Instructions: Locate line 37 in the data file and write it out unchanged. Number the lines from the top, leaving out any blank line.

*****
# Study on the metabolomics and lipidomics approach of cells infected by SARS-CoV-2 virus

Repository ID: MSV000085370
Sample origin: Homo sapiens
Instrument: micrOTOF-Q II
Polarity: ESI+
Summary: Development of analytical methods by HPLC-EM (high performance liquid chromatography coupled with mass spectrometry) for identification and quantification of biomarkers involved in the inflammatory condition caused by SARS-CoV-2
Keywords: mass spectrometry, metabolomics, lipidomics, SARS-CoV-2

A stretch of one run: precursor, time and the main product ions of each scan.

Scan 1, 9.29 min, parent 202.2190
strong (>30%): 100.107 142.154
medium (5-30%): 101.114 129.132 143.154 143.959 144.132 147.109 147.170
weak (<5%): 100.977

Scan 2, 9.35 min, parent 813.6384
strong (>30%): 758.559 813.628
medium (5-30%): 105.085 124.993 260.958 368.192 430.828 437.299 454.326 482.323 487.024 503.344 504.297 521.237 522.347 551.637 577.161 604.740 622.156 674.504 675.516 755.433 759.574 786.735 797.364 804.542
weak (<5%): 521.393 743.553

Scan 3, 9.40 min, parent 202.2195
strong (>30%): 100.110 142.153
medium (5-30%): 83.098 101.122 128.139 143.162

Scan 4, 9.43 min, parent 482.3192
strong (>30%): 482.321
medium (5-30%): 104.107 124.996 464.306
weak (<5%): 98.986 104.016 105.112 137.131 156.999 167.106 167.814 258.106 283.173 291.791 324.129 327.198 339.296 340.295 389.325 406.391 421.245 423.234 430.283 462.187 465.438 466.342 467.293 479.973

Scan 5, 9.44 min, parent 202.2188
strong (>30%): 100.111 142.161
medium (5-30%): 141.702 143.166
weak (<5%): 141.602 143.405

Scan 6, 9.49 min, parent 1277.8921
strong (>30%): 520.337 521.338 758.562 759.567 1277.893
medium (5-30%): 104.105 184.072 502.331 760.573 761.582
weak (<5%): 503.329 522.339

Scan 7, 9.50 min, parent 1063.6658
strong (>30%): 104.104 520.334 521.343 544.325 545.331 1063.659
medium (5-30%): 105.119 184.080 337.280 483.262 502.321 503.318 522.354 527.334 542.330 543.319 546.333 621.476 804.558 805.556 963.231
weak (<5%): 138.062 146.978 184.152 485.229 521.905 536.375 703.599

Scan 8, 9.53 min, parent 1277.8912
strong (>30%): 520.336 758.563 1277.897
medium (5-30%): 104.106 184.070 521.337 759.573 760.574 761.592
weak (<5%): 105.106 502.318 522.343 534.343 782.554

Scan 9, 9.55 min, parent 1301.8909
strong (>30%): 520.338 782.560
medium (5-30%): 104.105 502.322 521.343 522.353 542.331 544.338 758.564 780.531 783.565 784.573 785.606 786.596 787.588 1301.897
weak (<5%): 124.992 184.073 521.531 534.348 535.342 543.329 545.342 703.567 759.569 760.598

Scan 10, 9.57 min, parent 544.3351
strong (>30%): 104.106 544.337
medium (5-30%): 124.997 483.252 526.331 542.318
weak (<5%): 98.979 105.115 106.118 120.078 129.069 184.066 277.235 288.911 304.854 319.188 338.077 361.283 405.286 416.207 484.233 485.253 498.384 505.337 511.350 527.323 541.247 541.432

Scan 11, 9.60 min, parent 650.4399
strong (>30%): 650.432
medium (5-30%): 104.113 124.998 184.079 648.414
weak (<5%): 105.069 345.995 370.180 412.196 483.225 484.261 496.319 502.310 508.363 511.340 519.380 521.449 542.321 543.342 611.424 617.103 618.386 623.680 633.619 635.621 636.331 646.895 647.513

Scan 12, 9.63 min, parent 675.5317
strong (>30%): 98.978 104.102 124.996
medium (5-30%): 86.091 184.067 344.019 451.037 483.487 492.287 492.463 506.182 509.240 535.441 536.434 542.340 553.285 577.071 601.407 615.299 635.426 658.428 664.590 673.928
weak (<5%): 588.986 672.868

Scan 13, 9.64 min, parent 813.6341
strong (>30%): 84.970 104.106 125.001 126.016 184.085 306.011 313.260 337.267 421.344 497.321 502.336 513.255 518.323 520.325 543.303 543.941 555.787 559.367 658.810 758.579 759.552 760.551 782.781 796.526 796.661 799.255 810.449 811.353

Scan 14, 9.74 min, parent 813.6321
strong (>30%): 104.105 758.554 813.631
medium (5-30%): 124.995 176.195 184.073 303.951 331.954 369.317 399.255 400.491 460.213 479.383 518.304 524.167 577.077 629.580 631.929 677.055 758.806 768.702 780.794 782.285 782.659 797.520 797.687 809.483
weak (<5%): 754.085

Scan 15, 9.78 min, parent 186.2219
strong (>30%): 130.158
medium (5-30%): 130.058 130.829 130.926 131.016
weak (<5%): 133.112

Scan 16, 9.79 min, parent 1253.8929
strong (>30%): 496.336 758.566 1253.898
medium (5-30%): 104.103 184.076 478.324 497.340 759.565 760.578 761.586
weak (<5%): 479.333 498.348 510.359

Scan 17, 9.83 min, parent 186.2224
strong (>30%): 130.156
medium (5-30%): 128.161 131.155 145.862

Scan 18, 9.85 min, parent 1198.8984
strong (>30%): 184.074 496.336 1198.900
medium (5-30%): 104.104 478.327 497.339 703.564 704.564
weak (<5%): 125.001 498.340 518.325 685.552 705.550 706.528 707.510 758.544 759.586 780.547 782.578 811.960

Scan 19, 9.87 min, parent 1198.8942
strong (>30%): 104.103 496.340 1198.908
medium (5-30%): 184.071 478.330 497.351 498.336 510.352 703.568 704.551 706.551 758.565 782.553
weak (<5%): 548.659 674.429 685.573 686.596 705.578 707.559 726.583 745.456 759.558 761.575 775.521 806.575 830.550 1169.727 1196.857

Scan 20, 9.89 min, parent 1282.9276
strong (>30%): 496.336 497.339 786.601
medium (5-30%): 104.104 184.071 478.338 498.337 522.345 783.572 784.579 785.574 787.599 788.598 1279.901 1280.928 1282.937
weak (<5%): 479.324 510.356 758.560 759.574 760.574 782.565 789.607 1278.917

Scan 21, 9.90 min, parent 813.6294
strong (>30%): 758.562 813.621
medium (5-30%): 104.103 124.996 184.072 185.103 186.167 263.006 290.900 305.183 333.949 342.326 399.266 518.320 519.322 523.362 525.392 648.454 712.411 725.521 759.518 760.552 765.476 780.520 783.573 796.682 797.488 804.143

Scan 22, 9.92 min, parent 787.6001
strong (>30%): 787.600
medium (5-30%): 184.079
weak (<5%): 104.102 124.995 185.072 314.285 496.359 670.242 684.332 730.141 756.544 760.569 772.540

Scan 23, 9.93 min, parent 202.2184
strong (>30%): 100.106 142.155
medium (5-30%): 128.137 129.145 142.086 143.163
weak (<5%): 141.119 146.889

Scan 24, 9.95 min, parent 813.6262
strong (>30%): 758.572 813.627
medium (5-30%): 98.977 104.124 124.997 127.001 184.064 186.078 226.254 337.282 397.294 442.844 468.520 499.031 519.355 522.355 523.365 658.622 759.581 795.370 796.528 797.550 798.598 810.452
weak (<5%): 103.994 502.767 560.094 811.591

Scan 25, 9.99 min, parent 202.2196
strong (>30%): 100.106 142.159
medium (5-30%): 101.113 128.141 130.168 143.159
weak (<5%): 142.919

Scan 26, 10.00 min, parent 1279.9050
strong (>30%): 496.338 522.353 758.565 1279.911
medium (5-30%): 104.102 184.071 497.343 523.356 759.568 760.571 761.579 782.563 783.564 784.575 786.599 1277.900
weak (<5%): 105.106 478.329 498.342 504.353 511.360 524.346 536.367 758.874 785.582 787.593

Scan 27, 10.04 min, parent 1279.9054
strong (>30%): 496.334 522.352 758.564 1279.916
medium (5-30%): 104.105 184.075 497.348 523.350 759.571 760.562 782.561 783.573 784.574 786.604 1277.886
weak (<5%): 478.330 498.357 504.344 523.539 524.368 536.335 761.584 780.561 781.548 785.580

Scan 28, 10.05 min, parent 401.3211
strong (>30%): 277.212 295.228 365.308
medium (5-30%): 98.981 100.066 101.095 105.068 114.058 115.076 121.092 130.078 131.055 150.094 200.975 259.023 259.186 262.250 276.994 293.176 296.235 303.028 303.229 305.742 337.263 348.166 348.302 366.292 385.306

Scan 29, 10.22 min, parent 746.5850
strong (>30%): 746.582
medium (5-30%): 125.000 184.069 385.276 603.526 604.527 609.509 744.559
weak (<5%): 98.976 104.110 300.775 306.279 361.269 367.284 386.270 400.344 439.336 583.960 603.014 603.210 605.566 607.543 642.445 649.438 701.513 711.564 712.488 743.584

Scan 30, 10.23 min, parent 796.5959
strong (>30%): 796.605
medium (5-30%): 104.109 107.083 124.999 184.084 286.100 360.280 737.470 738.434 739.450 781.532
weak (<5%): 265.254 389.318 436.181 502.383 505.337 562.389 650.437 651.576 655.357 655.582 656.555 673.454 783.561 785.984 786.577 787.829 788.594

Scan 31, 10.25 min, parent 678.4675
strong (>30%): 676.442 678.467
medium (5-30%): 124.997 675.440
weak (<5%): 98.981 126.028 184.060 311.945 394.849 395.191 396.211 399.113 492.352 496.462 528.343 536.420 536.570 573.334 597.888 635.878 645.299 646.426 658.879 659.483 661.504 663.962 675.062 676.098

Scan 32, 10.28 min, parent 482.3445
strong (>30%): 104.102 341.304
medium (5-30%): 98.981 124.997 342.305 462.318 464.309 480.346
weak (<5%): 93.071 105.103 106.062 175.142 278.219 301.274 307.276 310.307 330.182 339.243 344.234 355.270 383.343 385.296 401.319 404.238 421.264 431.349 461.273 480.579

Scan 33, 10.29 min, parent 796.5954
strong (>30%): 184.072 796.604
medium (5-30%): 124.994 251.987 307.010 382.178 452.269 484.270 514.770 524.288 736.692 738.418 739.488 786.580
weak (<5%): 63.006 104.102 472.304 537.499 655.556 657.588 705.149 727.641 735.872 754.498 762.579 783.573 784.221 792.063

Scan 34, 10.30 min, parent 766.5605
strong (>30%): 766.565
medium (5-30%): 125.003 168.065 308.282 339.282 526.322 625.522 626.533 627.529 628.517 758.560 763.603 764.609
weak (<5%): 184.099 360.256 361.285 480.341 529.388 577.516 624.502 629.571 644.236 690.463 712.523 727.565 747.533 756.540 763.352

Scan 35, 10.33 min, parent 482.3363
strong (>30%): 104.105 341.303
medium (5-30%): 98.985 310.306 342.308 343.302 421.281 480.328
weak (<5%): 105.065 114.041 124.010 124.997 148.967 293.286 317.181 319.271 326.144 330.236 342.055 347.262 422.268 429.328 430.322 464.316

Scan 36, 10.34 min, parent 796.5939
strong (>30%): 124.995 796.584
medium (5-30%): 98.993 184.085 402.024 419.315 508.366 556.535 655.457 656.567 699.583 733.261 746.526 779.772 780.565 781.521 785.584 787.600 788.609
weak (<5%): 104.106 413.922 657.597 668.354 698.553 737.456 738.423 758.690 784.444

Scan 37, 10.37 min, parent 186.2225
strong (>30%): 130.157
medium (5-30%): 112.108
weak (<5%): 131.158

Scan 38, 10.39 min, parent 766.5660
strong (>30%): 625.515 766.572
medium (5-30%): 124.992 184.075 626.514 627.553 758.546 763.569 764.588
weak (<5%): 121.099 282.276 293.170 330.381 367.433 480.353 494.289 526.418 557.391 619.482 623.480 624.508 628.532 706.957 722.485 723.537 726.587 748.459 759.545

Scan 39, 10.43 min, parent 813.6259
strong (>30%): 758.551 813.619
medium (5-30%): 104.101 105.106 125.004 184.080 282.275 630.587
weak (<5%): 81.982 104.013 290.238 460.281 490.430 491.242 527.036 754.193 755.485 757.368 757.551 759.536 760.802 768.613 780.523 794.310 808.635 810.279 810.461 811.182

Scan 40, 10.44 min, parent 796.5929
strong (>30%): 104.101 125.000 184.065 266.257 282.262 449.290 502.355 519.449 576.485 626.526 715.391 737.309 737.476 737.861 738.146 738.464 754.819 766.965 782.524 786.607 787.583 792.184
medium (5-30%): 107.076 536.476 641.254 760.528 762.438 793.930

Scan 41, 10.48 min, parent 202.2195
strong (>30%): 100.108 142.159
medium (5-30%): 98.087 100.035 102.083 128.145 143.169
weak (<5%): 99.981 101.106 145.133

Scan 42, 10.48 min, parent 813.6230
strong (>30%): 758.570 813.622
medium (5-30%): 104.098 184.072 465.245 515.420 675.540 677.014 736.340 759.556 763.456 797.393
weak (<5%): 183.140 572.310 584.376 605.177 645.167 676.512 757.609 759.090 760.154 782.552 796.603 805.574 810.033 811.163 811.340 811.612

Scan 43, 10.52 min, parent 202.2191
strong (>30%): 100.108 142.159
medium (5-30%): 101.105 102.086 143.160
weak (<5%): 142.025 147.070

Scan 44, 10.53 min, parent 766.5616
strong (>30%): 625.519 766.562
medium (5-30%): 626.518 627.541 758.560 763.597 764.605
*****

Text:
strong (>30%): 520.336 758.563 1277.897